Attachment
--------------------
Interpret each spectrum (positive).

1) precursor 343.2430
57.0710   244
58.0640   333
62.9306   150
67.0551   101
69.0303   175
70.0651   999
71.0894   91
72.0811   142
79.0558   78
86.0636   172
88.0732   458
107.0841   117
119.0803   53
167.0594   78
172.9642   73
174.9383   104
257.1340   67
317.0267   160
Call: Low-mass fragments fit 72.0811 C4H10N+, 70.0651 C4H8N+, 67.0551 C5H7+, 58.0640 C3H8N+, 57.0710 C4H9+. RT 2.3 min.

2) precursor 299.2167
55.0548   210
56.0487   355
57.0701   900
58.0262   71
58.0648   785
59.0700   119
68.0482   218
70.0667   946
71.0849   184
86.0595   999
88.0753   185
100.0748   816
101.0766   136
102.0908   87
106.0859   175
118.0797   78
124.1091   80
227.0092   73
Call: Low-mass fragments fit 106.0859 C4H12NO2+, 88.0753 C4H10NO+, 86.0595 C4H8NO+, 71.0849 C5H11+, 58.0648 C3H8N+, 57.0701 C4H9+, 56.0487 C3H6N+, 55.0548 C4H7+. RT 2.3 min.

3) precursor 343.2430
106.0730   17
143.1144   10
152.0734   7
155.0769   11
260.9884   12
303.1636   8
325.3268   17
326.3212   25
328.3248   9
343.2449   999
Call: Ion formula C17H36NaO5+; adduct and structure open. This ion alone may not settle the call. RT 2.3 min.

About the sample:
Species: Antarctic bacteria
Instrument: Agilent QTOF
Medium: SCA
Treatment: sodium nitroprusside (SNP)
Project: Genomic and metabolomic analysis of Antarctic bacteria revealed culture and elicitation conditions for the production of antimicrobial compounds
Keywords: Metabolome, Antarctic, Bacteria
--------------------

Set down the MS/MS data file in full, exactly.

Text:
Interpret each spectrum (positive).

1) precursor 343.2430
57.0710   244
58.0640   333
62.9306   150
67.0551   101
69.0303   175
70.0651   999
71.0894   91
72.0811   142
79.0558   78
86.0636   172
88.0732   458
107.0841   117
119.0803   53
167.0594   78
172.9642   73
174.9383   104
257.1340   67
317.0267   160
Call: Low-mass fragments fit 72.0811 C4H10N+, 70.0651 C4H8N+, 67.0551 C5H7+, 58.0640 C3H8N+, 57.0710 C4H9+. RT 2.3 min.

2) precursor 299.2167
55.0548   210
56.0487   355
57.0701   900
58.0262   71
58.0648   785
59.0700   119
68.0482   218
70.0667   946
71.0849   184
86.0595   999
88.0753   185
100.0748   816
101.0766   136
102.0908   87
106.0859   175
118.0797   78
124.1091   80
227.0092   73
Call: Low-mass fragments fit 106.0859 C4H12NO2+, 88.0753 C4H10NO+, 86.0595 C4H8NO+, 71.0849 C5H11+, 58.0648 C3H8N+, 57.0701 C4H9+, 56.0487 C3H6N+, 55.0548 C4H7+. RT 2.3 min.

3) precursor 343.2430
106.0730   17
143.1144   10
152.0734   7
155.0769   11
260.9884   12
303.1636   8
325.3268   17
326.3212   25
328.3248   9
343.2449   999
Call: Ion formula C17H36NaO5+; adduct and structure open. This ion alone may not settle the call. RT 2.3 min.

About the sample:
Species: Antarctic bacteria
Instrument: Agilent QTOF
Medium: SCA
Treatment: sodium nitroprusside (SNP)
Project: Genomic and metabolomic analysis of Antarctic bacteria revealed culture and elicitation conditions for the production of antimicrobial compounds
Keywords: Metabolome, Antarctic, Bacteria